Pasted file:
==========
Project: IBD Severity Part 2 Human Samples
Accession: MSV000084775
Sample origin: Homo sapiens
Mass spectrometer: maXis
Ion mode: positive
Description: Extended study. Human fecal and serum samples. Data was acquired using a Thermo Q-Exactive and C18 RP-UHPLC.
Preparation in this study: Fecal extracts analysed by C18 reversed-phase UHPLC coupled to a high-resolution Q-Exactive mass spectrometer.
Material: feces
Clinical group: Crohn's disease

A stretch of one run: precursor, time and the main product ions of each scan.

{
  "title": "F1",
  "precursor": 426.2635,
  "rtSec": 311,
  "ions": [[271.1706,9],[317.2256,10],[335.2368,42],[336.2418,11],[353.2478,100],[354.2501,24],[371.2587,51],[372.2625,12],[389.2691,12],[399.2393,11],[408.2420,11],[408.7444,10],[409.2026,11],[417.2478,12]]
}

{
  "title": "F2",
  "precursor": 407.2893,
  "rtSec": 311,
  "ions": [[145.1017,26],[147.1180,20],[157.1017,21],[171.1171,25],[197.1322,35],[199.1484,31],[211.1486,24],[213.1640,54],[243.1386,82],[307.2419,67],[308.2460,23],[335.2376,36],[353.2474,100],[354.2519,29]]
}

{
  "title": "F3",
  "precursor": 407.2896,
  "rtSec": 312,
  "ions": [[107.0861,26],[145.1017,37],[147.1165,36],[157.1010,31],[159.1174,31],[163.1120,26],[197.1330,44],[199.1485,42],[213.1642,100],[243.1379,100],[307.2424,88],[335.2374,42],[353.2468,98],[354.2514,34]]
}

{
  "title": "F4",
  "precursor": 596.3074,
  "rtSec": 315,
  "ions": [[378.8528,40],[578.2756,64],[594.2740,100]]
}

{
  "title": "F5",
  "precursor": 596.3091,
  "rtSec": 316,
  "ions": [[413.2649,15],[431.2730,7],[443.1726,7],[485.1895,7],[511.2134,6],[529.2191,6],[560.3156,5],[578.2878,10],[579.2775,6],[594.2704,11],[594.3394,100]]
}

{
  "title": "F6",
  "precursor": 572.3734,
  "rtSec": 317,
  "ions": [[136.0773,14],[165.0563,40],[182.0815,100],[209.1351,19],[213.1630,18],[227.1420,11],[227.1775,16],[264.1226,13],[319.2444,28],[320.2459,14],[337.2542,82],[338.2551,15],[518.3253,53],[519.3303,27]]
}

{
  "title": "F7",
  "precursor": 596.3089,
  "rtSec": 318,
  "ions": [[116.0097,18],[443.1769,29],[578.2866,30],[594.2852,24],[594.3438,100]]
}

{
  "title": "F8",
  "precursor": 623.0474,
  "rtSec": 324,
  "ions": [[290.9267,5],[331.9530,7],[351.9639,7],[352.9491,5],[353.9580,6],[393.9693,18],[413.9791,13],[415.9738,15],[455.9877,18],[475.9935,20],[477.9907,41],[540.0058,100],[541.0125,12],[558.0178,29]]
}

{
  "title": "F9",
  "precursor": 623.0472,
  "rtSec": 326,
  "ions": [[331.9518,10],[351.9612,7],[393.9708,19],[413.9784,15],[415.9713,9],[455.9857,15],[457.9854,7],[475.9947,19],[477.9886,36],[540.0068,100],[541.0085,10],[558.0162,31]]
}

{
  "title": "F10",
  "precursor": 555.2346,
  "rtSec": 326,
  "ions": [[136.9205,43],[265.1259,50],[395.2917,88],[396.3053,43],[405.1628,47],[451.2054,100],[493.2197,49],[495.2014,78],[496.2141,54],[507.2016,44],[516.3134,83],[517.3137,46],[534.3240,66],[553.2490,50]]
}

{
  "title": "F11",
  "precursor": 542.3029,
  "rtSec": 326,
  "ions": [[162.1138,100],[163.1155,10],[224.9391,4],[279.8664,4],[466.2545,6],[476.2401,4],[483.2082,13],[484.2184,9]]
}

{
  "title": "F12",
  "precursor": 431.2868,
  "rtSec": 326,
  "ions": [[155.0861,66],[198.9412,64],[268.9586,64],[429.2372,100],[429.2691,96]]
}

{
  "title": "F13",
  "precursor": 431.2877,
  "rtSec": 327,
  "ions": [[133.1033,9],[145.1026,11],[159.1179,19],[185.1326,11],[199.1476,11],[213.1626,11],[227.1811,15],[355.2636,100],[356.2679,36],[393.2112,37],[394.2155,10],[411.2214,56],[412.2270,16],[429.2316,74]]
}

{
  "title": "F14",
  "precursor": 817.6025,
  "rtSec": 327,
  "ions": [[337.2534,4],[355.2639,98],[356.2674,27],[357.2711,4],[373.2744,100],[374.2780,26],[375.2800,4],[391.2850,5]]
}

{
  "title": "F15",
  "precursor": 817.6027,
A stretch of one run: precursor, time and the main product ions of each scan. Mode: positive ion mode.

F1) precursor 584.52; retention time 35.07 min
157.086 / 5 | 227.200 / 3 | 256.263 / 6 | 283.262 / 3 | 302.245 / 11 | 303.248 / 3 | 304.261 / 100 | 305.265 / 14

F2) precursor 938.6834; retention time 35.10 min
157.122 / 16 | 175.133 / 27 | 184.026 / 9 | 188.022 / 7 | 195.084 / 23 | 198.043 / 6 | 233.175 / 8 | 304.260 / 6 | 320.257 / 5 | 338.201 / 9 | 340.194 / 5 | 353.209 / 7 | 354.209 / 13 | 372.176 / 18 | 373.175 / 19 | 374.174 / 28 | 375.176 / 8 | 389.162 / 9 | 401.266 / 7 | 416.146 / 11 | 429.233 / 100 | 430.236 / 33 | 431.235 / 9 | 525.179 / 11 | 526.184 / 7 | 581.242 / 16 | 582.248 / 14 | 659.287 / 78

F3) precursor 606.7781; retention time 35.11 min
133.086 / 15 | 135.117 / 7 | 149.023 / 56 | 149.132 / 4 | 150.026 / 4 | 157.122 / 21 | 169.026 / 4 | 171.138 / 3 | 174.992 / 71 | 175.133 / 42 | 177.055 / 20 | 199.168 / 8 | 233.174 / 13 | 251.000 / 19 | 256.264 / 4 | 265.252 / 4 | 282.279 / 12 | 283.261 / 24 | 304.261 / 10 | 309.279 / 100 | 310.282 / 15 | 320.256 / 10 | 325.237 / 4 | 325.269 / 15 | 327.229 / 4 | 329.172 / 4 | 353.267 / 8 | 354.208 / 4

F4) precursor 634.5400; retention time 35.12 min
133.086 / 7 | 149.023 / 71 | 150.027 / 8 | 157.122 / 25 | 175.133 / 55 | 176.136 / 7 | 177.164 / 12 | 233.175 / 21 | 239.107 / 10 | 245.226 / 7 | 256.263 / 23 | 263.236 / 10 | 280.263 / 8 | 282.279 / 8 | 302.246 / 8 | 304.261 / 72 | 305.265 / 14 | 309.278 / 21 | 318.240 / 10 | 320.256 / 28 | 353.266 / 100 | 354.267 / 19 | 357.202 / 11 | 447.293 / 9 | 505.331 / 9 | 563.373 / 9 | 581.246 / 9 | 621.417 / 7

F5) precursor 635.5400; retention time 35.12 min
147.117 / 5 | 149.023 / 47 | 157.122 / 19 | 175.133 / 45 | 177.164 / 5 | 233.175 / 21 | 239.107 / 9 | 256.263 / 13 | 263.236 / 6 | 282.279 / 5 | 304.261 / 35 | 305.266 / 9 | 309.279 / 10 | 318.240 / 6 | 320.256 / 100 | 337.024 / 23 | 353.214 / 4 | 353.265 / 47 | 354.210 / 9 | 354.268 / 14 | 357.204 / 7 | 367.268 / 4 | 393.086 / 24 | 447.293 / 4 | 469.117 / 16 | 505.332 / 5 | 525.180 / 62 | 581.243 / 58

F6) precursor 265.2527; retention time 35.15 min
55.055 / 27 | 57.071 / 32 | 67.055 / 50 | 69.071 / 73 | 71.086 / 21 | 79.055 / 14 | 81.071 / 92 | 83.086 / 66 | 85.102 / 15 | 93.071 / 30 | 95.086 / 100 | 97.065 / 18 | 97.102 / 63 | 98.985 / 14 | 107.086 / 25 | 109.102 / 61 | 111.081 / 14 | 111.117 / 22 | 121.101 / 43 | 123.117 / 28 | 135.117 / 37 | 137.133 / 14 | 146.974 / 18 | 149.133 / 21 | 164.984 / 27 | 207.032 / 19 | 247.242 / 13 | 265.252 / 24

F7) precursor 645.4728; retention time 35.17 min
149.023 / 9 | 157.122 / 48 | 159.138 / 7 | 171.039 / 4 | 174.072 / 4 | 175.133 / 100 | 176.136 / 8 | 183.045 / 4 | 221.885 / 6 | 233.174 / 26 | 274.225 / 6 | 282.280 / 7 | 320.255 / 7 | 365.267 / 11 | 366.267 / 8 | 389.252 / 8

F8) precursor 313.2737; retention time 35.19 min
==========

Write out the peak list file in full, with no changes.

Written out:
Project: IBD Severity Part 2 Human Samples
Accession: MSV000084775
Sample origin: Homo sapiens
Mass spectrometer: maXis
Ion mode: positive
Description: Extended study. Human fecal and serum samples. Data was acquired using a Thermo Q-Exactive and C18 RP-UHPLC.
Preparation in this study: Fecal extracts analysed by C18 reversed-phase UHPLC coupled to a high-resolution Q-Exactive mass spectrometer.
Material: feces
Clinical group: Crohn's disease

A stretch of one run: precursor, time and the main product ions of each scan.

{
  "title": "F1",
  "precursor": 426.2635,
  "rtSec": 311,
  "ions": [[271.1706,9],[317.2256,10],[335.2368,42],[336.2418,11],[353.2478,100],[354.2501,24],[371.2587,51],[372.2625,12],[389.2691,12],[399.2393,11],[408.2420,11],[408.7444,10],[409.2026,11],[417.2478,12]]
}

{
  "title": "F2",
  "precursor": 407.2893,
  "rtSec": 311,
  "ions": [[145.1017,26],[147.1180,20],[157.1017,21],[171.1171,25],[197.1322,35],[199.1484,31],[211.1486,24],[213.1640,54],[243.1386,82],[307.2419,67],[308.2460,23],[335.2376,36],[353.2474,100],[354.2519,29]]
}

{
  "title": "F3",
  "precursor": 407.2896,
  "rtSec": 312,
  "ions": [[107.0861,26],[145.1017,37],[147.1165,36],[157.1010,31],[159.1174,31],[163.1120,26],[197.1330,44],[199.1485,42],[213.1642,100],[243.1379,100],[307.2424,88],[335.2374,42],[353.2468,98],[354.2514,34]]
}

{
  "title": "F4",
  "precursor": 596.3074,
  "rtSec": 315,
  "ions": [[378.8528,40],[578.2756,64],[594.2740,100]]
}

{
  "title": "F5",
  "precursor": 596.3091,
  "rtSec": 316,
  "ions": [[413.2649,15],[431.2730,7],[443.1726,7],[485.1895,7],[511.2134,6],[529.2191,6],[560.3156,5],[578.2878,10],[579.2775,6],[594.2704,11],[594.3394,100]]
}

{
  "title": "F6",
  "precursor": 572.3734,
  "rtSec": 317,
  "ions": [[136.0773,14],[165.0563,40],[182.0815,100],[209.1351,19],[213.1630,18],[227.1420,11],[227.1775,16],[264.1226,13],[319.2444,28],[320.2459,14],[337.2542,82],[338.2551,15],[518.3253,53],[519.3303,27]]
}

{
  "title": "F7",
  "precursor": 596.3089,
  "rtSec": 318,
  "ions": [[116.0097,18],[443.1769,29],[578.2866,30],[594.2852,24],[594.3438,100]]
}

{
  "title": "F8",
  "precursor": 623.0474,
  "rtSec": 324,
  "ions": [[290.9267,5],[331.9530,7],[351.9639,7],[352.9491,5],[353.9580,6],[393.9693,18],[413.9791,13],[415.9738,15],[455.9877,18],[475.9935,20],[477.9907,41],[540.0058,100],[541.0125,12],[558.0178,29]]
}

{
  "title": "F9",
  "precursor": 623.0472,
  "rtSec": 326,
  "ions": [[331.9518,10],[351.9612,7],[393.9708,19],[413.9784,15],[415.9713,9],[455.9857,15],[457.9854,7],[475.9947,19],[477.9886,36],[540.0068,100],[541.0085,10],[558.0162,31]]
}

{
  "title": "F10",
  "precursor": 555.2346,
  "rtSec": 326,
  "ions": [[136.9205,43],[265.1259,50],[395.2917,88],[396.3053,43],[405.1628,47],[451.2054,100],[493.2197,49],[495.2014,78],[496.2141,54],[507.2016,44],[516.3134,83],[517.3137,46],[534.3240,66],[553.2490,50]]
}

{
  "title": "F11",
  "precursor": 542.3029,
  "rtSec": 326,
  "ions": [[162.1138,100],[163.1155,10],[224.9391,4],[279.8664,4],[466.2545,6],[476.2401,4],[483.2082,13],[484.2184,9]]
}

{
  "title": "F12",
  "precursor": 431.2868,
  "rtSec": 326,
  "ions": [[155.0861,66],[198.9412,64],[268.9586,64],[429.2372,100],[429.2691,96]]
}

{
  "title": "F13",
  "precursor": 431.2877,
  "rtSec": 327,
  "ions": [[133.1033,9],[145.1026,11],[159.1179,19],[185.1326,11],[199.1476,11],[213.1626,11],[227.1811,15],[355.2636,100],[356.2679,36],[393.2112,37],[394.2155,10],[411.2214,56],[412.2270,16],[429.2316,74]]
}

{
  "title": "F14",
  "precursor": 817.6025,
  "rtSec": 327,
  "ions": [[337.2534,4],[355.2639,98],[356.2674,27],[357.2711,4],[373.2744,100],[374.2780,26],[375.2800,4],[391.2850,5]]
}

{
  "title": "F15",
  "precursor": 817.6027,
A stretch of one run: precursor, time and the main product ions of each scan. Mode: positive ion mode.

F1) precursor 584.52; retention time 35.07 min
157.086 / 5 | 227.200 / 3 | 256.263 / 6 | 283.262 / 3 | 302.245 / 11 | 303.248 / 3 | 304.261 / 100 | 305.265 / 14

F2) precursor 938.6834; retention time 35.10 min
157.122 / 16 | 175.133 / 27 | 184.026 / 9 | 188.022 / 7 | 195.084 / 23 | 198.043 / 6 | 233.175 / 8 | 304.260 / 6 | 320.257 / 5 | 338.201 / 9 | 340.194 / 5 | 353.209 / 7 | 354.209 / 13 | 372.176 / 18 | 373.175 / 19 | 374.174 / 28 | 375.176 / 8 | 389.162 / 9 | 401.266 / 7 | 416.146 / 11 | 429.233 / 100 | 430.236 / 33 | 431.235 / 9 | 525.179 / 11 | 526.184 / 7 | 581.242 / 16 | 582.248 / 14 | 659.287 / 78

F3) precursor 606.7781; retention time 35.11 min
133.086 / 15 | 135.117 / 7 | 149.023 / 56 | 149.132 / 4 | 150.026 / 4 | 157.122 / 21 | 169.026 / 4 | 171.138 / 3 | 174.992 / 71 | 175.133 / 42 | 177.055 / 20 | 199.168 / 8 | 233.174 / 13 | 251.000 / 19 | 256.264 / 4 | 265.252 / 4 | 282.279 / 12 | 283.261 / 24 | 304.261 / 10 | 309.279 / 100 | 310.282 / 15 | 320.256 / 10 | 325.237 / 4 | 325.269 / 15 | 327.229 / 4 | 329.172 / 4 | 353.267 / 8 | 354.208 / 4

F4) precursor 634.5400; retention time 35.12 min
133.086 / 7 | 149.023 / 71 | 150.027 / 8 | 157.122 / 25 | 175.133 / 55 | 176.136 / 7 | 177.164 / 12 | 233.175 / 21 | 239.107 / 10 | 245.226 / 7 | 256.263 / 23 | 263.236 / 10 | 280.263 / 8 | 282.279 / 8 | 302.246 / 8 | 304.261 / 72 | 305.265 / 14 | 309.278 / 21 | 318.240 / 10 | 320.256 / 28 | 353.266 / 100 | 354.267 / 19 | 357.202 / 11 | 447.293 / 9 | 505.331 / 9 | 563.373 / 9 | 581.246 / 9 | 621.417 / 7

F5) precursor 635.5400; retention time 35.12 min
147.117 / 5 | 149.023 / 47 | 157.122 / 19 | 175.133 / 45 | 177.164 / 5 | 233.175 / 21 | 239.107 / 9 | 256.263 / 13 | 263.236 / 6 | 282.279 / 5 | 304.261 / 35 | 305.266 / 9 | 309.279 / 10 | 318.240 / 6 | 320.256 / 100 | 337.024 / 23 | 353.214 / 4 | 353.265 / 47 | 354.210 / 9 | 354.268 / 14 | 357.204 / 7 | 367.268 / 4 | 393.086 / 24 | 447.293 / 4 | 469.117 / 16 | 505.332 / 5 | 525.180 / 62 | 581.243 / 58

F6) precursor 265.2527; retention time 35.15 min
55.055 / 27 | 57.071 / 32 | 67.055 / 50 | 69.071 / 73 | 71.086 / 21 | 79.055 / 14 | 81.071 / 92 | 83.086 / 66 | 85.102 / 15 | 93.071 / 30 | 95.086 / 100 | 97.065 / 18 | 97.102 / 63 | 98.985 / 14 | 107.086 / 25 | 109.102 / 61 | 111.081 / 14 | 111.117 / 22 | 121.101 / 43 | 123.117 / 28 | 135.117 / 37 | 137.133 / 14 | 146.974 / 18 | 149.133 / 21 | 164.984 / 27 | 207.032 / 19 | 247.242 / 13 | 265.252 / 24

F7) precursor 645.4728; retention time 35.17 min
149.023 / 9 | 157.122 / 48 | 159.138 / 7 | 171.039 / 4 | 174.072 / 4 | 175.133 / 100 | 176.136 / 8 | 183.045 / 4 | 221.885 / 6 | 233.174 / 26 | 274.225 / 6 | 282.280 / 7 | 320.255 / 7 | 365.267 / 11 | 366.267 / 8 | 389.252 / 8

F8) precursor 313.2737; retention time 35.19 min